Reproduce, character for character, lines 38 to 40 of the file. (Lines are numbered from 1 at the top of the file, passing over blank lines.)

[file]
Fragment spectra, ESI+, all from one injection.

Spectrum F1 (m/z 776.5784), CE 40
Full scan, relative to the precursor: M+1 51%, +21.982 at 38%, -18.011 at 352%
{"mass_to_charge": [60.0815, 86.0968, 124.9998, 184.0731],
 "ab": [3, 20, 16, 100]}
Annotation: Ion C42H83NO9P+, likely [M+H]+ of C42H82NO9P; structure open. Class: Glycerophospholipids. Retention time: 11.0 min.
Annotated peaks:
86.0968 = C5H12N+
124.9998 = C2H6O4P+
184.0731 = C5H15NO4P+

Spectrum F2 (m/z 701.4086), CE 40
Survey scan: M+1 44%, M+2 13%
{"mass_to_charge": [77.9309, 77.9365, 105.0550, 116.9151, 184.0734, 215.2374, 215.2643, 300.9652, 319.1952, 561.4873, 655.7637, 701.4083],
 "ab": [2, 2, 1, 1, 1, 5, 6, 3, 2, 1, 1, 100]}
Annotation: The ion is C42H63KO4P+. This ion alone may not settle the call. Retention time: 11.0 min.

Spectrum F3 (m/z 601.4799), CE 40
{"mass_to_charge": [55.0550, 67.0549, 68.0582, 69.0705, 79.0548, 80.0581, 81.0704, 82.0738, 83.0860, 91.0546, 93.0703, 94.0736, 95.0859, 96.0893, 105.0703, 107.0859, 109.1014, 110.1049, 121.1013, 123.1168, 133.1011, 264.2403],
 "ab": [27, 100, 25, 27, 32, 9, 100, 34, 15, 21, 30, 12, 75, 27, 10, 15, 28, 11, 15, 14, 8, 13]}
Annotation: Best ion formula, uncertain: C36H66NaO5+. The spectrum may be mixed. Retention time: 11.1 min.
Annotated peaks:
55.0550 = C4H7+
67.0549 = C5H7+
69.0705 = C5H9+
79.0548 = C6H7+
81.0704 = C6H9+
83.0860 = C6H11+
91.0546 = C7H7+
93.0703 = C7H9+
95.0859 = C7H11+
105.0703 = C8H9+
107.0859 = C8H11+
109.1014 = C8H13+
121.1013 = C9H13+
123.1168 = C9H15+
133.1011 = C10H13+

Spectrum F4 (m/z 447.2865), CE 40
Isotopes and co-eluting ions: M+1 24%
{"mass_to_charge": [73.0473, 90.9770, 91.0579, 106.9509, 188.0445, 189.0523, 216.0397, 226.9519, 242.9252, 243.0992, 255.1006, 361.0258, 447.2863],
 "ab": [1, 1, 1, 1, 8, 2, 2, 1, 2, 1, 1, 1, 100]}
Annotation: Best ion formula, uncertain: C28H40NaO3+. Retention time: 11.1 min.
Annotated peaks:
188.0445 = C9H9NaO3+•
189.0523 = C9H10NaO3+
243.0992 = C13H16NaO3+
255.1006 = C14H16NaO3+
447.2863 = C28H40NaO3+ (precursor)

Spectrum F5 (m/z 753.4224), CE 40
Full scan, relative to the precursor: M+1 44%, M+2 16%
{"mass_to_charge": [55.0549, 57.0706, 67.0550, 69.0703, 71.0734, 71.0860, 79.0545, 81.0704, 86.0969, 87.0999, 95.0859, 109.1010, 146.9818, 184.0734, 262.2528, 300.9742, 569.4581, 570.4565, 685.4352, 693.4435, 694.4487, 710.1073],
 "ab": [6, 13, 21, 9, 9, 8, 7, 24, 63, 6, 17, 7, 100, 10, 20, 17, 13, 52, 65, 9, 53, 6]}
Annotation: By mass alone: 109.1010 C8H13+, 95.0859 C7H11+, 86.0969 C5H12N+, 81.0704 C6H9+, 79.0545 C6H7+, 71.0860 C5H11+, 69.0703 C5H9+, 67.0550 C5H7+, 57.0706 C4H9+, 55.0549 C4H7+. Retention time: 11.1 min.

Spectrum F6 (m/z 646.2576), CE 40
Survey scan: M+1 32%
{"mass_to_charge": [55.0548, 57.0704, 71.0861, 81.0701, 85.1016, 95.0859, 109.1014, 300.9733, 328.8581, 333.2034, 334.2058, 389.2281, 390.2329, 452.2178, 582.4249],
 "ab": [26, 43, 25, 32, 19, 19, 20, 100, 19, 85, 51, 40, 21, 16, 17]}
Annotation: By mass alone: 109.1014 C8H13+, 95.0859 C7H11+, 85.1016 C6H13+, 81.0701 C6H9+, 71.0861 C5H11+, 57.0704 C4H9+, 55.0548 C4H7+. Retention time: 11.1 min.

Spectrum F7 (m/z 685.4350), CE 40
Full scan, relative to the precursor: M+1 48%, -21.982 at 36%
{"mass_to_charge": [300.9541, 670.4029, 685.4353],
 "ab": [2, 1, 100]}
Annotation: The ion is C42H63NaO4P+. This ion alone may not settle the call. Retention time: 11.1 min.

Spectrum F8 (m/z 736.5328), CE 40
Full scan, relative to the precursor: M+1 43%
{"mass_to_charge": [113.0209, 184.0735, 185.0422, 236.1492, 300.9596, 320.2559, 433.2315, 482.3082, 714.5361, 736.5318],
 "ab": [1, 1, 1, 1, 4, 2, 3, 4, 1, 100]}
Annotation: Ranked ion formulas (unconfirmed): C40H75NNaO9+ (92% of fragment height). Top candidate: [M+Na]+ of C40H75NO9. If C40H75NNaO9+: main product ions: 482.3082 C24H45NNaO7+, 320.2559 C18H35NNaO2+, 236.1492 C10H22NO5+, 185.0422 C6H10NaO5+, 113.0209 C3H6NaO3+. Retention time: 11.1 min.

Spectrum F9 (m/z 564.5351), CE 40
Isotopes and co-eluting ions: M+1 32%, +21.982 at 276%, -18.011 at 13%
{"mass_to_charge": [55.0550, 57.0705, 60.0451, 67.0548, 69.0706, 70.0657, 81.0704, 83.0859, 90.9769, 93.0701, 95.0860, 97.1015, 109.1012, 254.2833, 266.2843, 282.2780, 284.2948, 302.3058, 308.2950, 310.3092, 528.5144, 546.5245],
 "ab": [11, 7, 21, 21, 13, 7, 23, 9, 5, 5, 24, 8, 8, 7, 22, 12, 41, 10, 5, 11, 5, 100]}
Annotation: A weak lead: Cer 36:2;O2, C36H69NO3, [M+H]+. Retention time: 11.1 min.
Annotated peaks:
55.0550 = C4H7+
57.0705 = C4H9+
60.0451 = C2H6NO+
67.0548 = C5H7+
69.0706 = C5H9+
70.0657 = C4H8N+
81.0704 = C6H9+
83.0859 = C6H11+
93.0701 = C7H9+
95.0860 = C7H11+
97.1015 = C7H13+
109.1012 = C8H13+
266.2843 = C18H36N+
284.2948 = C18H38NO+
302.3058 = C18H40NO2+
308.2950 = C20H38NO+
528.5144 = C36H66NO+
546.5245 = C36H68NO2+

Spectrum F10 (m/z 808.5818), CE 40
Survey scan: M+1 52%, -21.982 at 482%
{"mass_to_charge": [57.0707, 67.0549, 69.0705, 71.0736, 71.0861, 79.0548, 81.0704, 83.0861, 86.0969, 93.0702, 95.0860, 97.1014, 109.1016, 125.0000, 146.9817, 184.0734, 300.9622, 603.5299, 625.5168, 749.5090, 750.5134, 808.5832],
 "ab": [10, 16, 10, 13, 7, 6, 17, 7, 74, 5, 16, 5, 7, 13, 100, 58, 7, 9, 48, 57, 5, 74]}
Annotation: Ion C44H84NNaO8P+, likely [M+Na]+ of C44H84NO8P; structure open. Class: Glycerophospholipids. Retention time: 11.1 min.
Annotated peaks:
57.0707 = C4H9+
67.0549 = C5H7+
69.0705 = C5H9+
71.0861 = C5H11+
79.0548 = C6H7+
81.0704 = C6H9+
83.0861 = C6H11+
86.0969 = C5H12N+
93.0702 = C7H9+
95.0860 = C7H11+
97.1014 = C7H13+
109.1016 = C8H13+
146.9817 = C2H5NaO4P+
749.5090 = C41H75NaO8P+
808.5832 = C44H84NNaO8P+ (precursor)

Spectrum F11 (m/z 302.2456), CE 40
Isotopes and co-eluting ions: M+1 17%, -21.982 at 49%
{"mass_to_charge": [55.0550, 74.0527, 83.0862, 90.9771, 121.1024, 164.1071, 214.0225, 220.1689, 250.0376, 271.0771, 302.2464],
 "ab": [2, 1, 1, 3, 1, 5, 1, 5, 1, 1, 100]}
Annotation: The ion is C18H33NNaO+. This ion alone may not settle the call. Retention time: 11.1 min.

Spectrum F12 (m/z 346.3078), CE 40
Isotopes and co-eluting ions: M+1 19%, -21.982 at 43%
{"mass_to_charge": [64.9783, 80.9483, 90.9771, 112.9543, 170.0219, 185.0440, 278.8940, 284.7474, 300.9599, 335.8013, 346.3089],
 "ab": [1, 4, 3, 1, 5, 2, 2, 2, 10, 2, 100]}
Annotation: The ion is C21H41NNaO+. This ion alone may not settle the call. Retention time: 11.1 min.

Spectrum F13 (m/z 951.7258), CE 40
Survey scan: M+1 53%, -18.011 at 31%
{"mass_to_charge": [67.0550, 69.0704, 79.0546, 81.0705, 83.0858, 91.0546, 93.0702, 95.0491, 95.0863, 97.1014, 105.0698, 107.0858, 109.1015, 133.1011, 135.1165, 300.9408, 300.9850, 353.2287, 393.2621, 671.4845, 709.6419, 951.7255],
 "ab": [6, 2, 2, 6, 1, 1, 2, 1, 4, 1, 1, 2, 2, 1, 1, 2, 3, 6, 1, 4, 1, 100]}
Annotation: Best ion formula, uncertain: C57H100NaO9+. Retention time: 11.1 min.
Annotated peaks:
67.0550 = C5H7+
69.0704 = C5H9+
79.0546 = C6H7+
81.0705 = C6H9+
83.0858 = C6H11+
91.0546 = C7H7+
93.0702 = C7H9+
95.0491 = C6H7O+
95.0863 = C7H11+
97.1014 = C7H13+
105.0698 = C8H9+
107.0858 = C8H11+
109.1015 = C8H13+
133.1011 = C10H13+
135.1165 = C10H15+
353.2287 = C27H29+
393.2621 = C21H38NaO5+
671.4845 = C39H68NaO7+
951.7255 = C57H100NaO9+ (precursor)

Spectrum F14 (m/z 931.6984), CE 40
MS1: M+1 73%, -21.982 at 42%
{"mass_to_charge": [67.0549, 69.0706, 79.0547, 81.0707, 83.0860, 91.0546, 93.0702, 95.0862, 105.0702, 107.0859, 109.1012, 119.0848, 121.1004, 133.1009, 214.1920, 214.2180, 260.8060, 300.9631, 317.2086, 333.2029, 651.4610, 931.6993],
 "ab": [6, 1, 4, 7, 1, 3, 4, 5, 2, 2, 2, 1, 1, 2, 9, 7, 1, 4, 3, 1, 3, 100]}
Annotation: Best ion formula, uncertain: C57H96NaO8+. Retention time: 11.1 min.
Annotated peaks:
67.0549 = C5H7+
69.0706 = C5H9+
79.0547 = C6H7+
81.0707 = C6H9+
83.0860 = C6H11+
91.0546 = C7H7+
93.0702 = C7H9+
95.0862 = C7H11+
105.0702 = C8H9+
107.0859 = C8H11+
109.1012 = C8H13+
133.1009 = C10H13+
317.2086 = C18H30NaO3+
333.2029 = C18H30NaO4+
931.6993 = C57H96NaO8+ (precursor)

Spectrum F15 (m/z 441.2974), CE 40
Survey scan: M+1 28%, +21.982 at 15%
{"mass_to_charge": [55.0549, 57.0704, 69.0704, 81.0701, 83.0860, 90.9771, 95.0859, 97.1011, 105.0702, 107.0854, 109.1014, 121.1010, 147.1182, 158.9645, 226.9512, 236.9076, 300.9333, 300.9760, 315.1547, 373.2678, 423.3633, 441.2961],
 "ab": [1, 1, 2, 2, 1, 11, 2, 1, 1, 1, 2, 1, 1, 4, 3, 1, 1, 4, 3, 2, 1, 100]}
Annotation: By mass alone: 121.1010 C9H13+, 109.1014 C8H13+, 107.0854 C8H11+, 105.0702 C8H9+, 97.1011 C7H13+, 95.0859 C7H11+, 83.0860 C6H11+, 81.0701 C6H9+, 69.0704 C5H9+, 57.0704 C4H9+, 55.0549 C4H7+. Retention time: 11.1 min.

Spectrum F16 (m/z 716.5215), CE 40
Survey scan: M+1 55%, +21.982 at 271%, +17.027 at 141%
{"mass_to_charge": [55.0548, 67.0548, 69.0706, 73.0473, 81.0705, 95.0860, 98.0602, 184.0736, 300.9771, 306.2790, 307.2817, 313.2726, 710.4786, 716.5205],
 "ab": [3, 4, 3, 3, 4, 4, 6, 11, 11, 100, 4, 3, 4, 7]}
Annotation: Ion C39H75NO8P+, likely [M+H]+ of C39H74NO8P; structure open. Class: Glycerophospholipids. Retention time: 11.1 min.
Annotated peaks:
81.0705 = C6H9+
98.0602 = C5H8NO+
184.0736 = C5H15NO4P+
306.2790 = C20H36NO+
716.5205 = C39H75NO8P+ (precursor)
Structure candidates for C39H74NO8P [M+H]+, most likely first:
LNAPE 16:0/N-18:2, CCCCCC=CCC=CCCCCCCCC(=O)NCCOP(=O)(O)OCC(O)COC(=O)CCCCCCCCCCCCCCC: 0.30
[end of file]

{"mass_to_charge": [73.0473, 90.9770, 91.0579, 106.9509, 188.0445, 189.0523, 216.0397, 226.9519, 242.9252, 243.0992, 255.1006, 361.0258, 447.2863],
 "ab": [1, 1, 1, 1, 8, 2, 2, 1, 2, 1, 1, 1, 100]}
Annotation: Best ion formula, uncertain: C28H40NaO3+. Retention time: 11.1 min.